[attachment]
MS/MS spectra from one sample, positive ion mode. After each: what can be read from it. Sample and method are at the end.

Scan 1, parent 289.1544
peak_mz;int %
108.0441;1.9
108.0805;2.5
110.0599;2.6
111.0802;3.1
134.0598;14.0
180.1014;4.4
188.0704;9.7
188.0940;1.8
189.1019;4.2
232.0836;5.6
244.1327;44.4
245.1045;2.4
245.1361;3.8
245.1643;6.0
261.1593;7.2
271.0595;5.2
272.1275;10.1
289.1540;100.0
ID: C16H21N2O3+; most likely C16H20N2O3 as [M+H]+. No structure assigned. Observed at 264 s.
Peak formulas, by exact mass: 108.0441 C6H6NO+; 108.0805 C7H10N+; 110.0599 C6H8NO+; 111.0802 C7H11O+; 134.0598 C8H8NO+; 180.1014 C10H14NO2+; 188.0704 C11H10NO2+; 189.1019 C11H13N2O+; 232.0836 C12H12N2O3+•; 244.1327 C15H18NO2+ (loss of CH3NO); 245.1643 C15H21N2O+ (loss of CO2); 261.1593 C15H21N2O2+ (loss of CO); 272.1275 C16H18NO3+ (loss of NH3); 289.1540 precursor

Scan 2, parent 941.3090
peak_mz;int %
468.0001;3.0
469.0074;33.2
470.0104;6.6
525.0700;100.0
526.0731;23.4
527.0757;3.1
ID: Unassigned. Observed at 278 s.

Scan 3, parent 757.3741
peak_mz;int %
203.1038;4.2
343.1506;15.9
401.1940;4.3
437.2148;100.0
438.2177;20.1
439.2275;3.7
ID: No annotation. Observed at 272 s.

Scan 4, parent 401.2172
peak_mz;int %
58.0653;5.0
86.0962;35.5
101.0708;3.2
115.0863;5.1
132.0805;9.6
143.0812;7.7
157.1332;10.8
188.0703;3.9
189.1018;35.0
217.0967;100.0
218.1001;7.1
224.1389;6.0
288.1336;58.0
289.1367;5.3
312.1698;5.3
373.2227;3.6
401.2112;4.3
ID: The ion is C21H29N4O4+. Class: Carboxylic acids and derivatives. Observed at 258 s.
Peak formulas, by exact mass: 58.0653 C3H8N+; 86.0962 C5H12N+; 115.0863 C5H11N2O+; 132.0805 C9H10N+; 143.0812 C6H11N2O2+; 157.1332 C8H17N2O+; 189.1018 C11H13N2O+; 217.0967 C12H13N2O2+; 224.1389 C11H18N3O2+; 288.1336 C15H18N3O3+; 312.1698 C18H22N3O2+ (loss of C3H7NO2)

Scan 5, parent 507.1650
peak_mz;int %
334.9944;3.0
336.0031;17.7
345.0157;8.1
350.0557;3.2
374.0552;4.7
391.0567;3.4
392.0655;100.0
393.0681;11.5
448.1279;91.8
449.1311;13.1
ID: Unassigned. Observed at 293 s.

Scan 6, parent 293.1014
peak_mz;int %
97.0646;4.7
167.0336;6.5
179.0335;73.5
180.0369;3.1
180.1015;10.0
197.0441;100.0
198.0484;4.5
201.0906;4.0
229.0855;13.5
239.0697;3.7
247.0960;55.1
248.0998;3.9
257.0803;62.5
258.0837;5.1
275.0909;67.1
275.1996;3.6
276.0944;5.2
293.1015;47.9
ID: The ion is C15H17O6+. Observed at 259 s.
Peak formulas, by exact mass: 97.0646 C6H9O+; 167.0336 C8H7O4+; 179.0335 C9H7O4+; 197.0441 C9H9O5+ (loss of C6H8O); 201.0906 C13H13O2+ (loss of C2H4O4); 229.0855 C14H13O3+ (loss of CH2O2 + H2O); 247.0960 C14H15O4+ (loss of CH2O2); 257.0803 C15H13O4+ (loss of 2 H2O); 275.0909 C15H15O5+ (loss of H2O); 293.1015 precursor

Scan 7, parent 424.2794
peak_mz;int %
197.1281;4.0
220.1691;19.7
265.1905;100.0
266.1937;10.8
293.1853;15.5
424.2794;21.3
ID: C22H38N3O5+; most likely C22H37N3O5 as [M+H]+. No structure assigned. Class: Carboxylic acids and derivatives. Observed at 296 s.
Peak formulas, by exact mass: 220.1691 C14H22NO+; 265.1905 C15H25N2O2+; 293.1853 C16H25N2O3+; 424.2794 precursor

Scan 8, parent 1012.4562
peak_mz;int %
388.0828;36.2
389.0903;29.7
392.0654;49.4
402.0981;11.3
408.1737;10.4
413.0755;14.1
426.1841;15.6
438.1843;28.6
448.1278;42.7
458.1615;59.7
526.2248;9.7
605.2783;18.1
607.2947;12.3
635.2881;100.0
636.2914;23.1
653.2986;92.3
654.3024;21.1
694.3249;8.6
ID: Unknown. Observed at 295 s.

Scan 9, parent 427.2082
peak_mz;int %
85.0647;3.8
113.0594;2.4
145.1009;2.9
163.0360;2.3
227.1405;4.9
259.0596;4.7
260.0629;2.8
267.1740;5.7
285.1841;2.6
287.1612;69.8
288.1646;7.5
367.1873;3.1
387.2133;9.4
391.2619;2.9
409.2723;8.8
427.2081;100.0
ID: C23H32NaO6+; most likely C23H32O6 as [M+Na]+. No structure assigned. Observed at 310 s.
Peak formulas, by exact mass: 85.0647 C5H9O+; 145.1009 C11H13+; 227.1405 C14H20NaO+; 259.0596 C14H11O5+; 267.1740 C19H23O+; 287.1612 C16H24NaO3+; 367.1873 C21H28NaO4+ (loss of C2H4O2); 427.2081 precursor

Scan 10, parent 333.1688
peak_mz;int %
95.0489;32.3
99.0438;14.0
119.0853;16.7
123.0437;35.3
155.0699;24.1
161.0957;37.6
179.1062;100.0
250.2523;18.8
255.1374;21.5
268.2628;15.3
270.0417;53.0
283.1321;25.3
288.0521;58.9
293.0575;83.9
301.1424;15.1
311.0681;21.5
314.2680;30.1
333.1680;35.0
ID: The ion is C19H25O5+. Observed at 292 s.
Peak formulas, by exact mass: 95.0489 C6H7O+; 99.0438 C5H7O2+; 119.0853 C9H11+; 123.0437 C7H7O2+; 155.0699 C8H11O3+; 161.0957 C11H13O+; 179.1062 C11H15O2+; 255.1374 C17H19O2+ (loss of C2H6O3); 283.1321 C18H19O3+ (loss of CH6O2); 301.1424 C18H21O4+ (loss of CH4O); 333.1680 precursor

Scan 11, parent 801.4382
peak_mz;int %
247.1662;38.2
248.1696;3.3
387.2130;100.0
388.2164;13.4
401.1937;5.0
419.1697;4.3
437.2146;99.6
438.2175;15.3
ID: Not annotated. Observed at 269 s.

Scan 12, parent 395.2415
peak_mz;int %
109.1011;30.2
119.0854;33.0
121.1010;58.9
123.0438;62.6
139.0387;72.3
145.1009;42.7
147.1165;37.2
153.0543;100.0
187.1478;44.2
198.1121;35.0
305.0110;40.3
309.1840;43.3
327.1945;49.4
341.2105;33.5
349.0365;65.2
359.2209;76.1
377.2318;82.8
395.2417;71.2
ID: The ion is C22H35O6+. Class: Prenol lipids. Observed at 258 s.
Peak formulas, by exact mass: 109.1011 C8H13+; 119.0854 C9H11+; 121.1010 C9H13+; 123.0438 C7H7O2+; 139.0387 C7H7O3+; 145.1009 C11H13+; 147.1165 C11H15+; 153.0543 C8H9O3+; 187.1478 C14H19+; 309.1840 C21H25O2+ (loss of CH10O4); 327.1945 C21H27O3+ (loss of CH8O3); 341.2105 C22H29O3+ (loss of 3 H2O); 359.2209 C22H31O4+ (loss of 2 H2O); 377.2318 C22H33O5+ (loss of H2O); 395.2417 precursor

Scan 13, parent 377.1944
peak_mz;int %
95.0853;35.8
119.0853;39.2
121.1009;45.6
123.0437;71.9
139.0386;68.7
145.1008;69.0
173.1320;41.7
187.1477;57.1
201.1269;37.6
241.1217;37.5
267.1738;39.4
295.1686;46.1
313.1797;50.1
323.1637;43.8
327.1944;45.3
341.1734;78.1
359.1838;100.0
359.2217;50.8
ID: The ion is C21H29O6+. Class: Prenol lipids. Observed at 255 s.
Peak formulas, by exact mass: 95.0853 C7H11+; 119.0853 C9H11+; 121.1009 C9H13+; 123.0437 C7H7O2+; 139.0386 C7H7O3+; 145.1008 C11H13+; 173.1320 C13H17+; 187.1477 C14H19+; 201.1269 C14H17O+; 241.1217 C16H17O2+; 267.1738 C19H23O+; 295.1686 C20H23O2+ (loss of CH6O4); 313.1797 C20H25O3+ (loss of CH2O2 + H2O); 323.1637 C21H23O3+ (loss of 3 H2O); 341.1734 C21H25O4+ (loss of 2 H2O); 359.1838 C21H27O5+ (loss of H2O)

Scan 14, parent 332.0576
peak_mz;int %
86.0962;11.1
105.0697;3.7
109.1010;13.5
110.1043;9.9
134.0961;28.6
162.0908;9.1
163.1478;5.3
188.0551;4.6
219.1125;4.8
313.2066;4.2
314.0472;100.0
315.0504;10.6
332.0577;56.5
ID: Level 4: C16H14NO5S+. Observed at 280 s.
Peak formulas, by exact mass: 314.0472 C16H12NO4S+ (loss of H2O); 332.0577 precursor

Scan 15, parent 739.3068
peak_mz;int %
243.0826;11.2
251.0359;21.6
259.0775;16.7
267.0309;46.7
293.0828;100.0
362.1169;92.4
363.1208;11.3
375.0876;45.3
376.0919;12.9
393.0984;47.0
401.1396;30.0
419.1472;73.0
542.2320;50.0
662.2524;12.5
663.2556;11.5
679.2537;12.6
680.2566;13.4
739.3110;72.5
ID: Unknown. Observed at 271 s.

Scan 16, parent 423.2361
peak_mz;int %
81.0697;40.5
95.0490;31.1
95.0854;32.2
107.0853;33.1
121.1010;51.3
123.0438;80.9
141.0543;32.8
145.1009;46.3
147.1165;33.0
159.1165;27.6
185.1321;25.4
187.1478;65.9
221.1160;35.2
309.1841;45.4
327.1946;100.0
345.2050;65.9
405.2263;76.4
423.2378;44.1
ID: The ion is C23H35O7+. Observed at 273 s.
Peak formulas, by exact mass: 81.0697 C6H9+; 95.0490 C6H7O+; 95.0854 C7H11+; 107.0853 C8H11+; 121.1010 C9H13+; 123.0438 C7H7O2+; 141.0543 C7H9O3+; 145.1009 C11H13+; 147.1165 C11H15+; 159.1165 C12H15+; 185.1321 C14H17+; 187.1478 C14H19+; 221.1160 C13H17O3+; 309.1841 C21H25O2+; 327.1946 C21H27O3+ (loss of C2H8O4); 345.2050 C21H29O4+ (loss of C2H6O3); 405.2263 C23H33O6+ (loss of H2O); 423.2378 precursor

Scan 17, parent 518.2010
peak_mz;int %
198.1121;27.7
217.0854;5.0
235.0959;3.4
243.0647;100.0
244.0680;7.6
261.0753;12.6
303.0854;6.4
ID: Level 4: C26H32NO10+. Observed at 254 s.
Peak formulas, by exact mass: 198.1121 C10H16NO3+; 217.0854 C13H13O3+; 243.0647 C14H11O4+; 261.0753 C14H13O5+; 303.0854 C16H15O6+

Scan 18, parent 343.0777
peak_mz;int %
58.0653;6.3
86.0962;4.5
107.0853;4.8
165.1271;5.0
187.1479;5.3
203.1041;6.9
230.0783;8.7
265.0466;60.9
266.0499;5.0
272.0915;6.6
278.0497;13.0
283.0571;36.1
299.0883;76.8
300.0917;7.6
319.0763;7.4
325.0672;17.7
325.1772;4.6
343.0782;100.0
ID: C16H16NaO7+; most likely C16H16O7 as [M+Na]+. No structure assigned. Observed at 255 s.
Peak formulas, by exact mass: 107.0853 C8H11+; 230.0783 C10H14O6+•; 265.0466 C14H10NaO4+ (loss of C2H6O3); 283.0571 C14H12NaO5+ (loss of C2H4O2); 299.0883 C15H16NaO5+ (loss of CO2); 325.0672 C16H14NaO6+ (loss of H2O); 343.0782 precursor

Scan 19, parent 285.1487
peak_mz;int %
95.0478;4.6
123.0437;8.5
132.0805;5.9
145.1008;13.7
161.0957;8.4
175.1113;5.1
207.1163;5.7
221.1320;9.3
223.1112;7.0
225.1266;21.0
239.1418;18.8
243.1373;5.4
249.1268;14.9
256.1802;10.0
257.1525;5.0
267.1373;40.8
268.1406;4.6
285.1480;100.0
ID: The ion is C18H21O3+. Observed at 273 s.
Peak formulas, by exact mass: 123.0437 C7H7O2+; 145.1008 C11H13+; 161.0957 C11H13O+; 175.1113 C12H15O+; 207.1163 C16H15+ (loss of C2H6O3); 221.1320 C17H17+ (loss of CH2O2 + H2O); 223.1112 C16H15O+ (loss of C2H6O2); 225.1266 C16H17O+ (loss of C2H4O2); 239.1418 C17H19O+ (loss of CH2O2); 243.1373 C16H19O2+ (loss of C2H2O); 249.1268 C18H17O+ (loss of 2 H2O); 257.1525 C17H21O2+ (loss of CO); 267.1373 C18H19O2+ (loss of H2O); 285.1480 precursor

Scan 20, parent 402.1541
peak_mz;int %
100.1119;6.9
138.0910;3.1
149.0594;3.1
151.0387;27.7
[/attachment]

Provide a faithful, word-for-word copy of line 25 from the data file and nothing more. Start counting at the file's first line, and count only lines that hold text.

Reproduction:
peak_mz;int %